August 1, 2003

Bullfight World
By Lyn Sherwood

Great Bullfight Afternoon in Tijuana

Aficionados were treated to a grand afternoon, July 27, in Plaza El Toreo de Tijuana. Under hot, muggy weather, Eulalio López “El Zotoluco” alternated with Fernando Ochoa and Alfredo Gutierrez, facing four bulls from Fernando de La Mora and two from Bernaldo de Quiros. The afternoon is reviewed by Tijuana correspondent Gary Sloan.

For the second corrida in a row the probable número uno Mexican Matador, El Zotoluco, came to town. With his first toro, “Centenario,” at 445 kilos, López started with nice verónicas, and finished with a tight media veronica. After the pic’ing, Zotoluco gave a decent faena, mostly on the right. Lalo attempted some naturals, but the bull was very treacherous on the left, almost catching him, a couple of times. After a very low sword placement and one descabello thrust, it was over. Applause.

With his second animal, “Galeón” (525) kilos, the angels of La Fiesta Brava descended on the plaza. After opening with strong veronicas and another terrific media for the remate, Zotoluco took the bull to the horse. He then drew the toro to the center of the ring for a sensational set of “Chicuelinas” that were tight, low, and close, so close, that Galeón caught him on the fourth or fifth lance, and gave him a hard cogida. No damage was done, and with ovations of “Torero! Torero!, the matador progressed to the third act.

The faena was nothing short of phenomenal, including two, consecutive Dos Santinos, and strong work to both sides. Alas, his sword failed him, and after three tries he finally succeeded. One ear. I have to say that this was one of the best lídias that I’ve ever witnessed in Tijuana.


With his first animal “Don Hugo” (550 kilos), Ochoa gave us good verónicas and a nice remate. After the pic’ing, the faena was very good on both sides. Very smooth. One thrust, and one golpe with the descabello, and Ochoa was applauded.

With his second toro, “Norteño”, at 460 kilos, Fernando accomplished very little with the capote, but his faena was sensational! Strong tandas on both sides, especially on the left, sent the plaza into a frenzy. He was simply wonderful. His touch and citing distances were sublime. Trying to kill in the “receiving” style, the bull didn’t cooperate, so the matador dropped it “a un tiempo” and cut two, well deserved ears.


With his first toro, “Cachanilla” (500 kilos), Alfredo’s attempted cape work was poor and came off looking very stiff. He failed to cargar la suerte. After the pic’ing, he had an OK faena, but the bull was weak, and the faena went nowhere. Three attempts with the sword and it was over. Light applause.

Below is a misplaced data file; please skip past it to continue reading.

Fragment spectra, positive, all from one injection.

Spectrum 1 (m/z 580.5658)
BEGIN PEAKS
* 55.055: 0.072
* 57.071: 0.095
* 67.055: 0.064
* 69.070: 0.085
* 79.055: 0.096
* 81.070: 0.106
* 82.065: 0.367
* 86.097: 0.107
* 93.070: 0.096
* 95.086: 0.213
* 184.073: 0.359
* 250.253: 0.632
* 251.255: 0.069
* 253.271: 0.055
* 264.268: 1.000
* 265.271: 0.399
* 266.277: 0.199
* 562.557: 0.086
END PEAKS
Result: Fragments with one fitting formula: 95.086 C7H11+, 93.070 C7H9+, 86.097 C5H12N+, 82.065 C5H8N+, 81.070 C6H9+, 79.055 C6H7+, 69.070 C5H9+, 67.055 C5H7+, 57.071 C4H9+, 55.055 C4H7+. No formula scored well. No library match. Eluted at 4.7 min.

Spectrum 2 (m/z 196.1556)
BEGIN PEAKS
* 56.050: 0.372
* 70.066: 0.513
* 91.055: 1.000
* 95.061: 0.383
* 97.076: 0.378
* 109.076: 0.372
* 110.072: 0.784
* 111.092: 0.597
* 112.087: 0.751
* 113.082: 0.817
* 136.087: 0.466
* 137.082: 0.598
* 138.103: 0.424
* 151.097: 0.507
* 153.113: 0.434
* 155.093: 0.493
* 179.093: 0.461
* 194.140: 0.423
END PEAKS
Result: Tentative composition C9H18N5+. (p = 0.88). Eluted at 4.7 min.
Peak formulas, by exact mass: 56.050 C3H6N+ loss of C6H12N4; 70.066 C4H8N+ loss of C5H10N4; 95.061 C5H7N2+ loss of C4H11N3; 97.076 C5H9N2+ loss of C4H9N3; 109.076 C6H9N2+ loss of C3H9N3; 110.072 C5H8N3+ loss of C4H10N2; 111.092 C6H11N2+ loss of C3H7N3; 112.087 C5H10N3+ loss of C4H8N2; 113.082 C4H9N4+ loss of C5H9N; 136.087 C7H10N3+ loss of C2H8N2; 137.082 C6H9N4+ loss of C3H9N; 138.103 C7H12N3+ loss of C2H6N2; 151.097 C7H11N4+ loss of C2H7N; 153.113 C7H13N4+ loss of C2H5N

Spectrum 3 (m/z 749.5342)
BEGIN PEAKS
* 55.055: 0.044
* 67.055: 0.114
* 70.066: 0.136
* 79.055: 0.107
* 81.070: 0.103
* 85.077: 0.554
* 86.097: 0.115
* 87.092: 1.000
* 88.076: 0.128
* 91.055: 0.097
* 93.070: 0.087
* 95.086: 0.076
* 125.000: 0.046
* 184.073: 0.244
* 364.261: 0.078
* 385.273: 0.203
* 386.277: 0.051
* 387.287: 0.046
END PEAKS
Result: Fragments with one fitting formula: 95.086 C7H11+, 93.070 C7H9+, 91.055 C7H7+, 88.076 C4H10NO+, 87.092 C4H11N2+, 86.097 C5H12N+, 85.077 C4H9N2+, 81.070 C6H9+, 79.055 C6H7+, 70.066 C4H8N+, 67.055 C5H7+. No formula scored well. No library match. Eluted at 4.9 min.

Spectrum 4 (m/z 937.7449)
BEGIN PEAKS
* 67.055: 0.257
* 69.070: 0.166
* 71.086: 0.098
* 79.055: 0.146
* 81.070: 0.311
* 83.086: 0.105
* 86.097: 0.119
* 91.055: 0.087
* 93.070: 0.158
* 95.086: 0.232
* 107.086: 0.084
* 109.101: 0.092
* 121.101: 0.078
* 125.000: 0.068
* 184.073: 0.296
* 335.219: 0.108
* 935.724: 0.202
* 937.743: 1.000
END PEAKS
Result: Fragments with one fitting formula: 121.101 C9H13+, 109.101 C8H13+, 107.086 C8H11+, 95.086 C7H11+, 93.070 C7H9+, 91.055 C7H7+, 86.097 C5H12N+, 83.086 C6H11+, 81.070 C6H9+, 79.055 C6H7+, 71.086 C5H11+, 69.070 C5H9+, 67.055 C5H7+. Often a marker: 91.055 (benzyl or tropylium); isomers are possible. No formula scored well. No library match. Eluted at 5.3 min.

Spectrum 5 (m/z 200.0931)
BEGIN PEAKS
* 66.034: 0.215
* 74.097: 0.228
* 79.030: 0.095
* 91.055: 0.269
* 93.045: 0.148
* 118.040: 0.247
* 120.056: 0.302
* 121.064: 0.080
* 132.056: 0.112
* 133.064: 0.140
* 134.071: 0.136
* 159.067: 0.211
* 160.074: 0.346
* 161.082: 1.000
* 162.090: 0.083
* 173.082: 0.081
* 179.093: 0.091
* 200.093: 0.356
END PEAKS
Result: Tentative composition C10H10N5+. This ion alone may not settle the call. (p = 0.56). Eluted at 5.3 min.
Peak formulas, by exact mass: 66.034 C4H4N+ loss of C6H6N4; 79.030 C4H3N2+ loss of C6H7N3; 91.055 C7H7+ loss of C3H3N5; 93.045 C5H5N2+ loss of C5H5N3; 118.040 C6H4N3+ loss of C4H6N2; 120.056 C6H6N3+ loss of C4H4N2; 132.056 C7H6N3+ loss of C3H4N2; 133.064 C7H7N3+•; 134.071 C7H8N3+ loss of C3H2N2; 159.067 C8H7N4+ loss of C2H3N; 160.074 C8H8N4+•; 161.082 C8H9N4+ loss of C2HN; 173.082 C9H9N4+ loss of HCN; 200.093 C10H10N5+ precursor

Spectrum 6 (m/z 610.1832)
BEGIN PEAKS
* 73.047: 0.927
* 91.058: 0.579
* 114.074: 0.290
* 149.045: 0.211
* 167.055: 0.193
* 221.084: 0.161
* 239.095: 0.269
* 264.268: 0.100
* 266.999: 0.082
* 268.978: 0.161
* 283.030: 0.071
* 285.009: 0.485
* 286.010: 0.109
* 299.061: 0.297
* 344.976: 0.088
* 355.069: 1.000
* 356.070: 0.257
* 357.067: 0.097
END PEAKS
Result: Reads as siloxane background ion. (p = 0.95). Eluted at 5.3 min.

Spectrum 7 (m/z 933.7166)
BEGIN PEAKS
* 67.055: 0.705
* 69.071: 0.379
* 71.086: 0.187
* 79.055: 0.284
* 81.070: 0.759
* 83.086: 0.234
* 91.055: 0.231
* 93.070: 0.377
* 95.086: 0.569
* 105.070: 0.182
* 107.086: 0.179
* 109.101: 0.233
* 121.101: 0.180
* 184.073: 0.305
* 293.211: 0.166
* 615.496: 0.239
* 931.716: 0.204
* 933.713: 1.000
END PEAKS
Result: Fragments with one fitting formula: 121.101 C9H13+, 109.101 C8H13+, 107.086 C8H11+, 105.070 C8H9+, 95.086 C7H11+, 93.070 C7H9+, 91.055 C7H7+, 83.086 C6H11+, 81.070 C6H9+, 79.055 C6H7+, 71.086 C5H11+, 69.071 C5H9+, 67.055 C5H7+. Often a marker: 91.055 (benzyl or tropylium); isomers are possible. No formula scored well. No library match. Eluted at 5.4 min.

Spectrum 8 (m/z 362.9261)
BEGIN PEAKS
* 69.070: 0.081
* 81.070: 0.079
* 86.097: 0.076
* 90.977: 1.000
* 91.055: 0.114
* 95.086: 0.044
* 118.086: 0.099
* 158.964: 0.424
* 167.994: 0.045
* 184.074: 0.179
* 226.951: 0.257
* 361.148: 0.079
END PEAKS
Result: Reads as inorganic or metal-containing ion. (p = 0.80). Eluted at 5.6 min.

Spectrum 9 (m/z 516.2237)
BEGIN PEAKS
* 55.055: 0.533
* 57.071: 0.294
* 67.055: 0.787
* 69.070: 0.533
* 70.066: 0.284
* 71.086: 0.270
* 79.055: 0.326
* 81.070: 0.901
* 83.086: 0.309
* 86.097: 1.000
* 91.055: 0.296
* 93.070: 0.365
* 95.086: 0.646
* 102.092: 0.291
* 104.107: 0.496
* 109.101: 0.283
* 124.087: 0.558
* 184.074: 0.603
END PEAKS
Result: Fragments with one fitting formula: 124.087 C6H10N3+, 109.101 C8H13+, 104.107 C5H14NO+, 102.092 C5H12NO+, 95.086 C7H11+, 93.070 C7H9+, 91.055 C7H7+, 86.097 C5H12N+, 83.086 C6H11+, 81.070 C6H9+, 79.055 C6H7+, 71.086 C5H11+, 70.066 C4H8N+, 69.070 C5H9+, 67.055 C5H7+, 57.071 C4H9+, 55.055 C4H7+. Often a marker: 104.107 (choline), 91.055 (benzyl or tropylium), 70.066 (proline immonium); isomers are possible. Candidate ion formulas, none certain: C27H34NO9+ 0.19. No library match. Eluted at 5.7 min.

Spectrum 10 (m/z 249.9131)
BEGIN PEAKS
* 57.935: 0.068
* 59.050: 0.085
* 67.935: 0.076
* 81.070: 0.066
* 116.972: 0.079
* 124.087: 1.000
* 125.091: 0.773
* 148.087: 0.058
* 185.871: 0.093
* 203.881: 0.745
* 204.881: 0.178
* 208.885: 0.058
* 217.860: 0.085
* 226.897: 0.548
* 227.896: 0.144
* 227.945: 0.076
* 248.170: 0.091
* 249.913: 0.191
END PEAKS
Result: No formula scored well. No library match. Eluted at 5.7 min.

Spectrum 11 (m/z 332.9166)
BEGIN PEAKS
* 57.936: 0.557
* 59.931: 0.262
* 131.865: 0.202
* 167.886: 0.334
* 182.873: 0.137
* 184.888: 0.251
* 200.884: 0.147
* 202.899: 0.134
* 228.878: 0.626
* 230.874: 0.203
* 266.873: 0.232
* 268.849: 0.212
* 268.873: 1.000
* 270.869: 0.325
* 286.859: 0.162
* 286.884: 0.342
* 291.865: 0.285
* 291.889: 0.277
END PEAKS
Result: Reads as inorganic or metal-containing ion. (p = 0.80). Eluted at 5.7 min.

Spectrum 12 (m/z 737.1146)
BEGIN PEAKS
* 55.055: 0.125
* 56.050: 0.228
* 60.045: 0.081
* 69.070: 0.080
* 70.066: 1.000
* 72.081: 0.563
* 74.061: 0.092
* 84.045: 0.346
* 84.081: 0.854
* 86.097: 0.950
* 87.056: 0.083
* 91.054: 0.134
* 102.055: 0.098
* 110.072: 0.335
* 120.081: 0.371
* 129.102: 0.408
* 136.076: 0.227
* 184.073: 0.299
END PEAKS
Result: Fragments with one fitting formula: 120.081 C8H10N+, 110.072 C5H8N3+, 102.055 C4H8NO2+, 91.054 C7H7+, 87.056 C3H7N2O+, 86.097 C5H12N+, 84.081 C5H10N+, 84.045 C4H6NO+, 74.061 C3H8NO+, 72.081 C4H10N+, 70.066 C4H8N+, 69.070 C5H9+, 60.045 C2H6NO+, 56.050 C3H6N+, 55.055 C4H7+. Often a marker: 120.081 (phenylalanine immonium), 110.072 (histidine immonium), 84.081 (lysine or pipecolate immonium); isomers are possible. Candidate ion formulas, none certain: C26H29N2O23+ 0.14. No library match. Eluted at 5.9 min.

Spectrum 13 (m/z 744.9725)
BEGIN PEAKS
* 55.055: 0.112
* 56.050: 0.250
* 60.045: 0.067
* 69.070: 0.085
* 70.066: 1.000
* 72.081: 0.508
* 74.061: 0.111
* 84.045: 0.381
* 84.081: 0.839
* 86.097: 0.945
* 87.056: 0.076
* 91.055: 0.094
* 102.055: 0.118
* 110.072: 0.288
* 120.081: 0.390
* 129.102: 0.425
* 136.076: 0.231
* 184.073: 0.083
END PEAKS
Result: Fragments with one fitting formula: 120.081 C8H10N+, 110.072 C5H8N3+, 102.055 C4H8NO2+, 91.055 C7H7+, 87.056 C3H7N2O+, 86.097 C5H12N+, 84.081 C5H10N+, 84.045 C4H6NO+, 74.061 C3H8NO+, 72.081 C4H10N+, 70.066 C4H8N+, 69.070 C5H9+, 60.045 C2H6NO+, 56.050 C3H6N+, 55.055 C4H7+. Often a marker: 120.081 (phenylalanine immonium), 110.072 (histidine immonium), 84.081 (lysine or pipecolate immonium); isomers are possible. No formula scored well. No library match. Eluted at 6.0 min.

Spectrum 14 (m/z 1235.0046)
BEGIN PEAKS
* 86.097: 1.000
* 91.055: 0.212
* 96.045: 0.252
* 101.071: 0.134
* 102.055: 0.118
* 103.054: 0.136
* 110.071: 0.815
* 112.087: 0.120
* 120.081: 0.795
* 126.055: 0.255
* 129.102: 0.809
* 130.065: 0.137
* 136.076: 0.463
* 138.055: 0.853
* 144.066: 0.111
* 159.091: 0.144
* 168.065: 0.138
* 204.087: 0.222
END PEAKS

With his second animal, “Chubeto” (535 kilos), once again, awkwardness with the capote made the first tercio look stiff. After the pic’ing, the faena that followed was excellent. Strong tandas on both sides, and a torero who was performing way over his head. It was thrilling! A great sword, and a cogida to boot, and the tail was awarded.

All three matadors left the arena upon the shoulders of the fans.

In the final analysis it was a terrific afternoon. The next corrida will be Rafael Ortega, Paco Gonzales, and Ignacio Garaby, at the bullring by the sea, August the 17th. See you there.



Young Mexican Matador Ale-jandro Amaya, who was trained by Juanito and David Silveti, cut four ears, a Sunday ago, during a Goyesca, celebrated in the plaza of Cantillana, near Sevilla, Spain. He left on the shoulders of the fans, along with Spanish Matador Manuel Ruiz “Manili”, who cut two ears.


Triumph was in the cards, July 27, for South American Matador Leonardo Benítez, who cut three ears during a corrida in Tecozautla, Hidalgo, Mexico. Also registering triumphs were José Daniel Ayala (two ears) and Alberto Espinoza (four ears).


Much to the disappointment of Mexican aficionados, “King” David Silveti has retired for the third, and probably final, time. Few matadors in history have suffered the number of injuries as has Silveti, who is the brother of Alejandro, son of Juanito, and grandson of Juan “Sin Miedo”.

In spite of numerous surgeries to his knees and a recent head injury that caused brain damage, David invested 26 years in becoming one of Mexico’s finest, most respected toreros.

Following a seven-year retirement, due to his knee problems, Silveti returned to the rings and performed in 12 corridas—two of them in La Plaza Mexico—. But, in San Miguel de Allende, in October of 2002, while performing in a festival, he received a serious head injury. Following the advice of his doctors, David retired for the rest of the year. But, he once again returned to the rings, working two corridas in La Plaza Mexico, Jan. 12 and Feb. 2. But, on Feb. 22, in Cadereyta, Nuevo León, Silveti became ill, and after careful examination of his brain, doctors advised the matador to give up bullfighting.

Will David Silveti return, again? That’s a question mark. But, his two sons, Diego and Eduardo, have begun to demonstrate an interest in toreo, and David is, of course, training them.

How does David Silveti want to be remembered by the aficionados?

“As a good torero, a good Mexican, a good Catholic, a good man, and a good father,” he responded.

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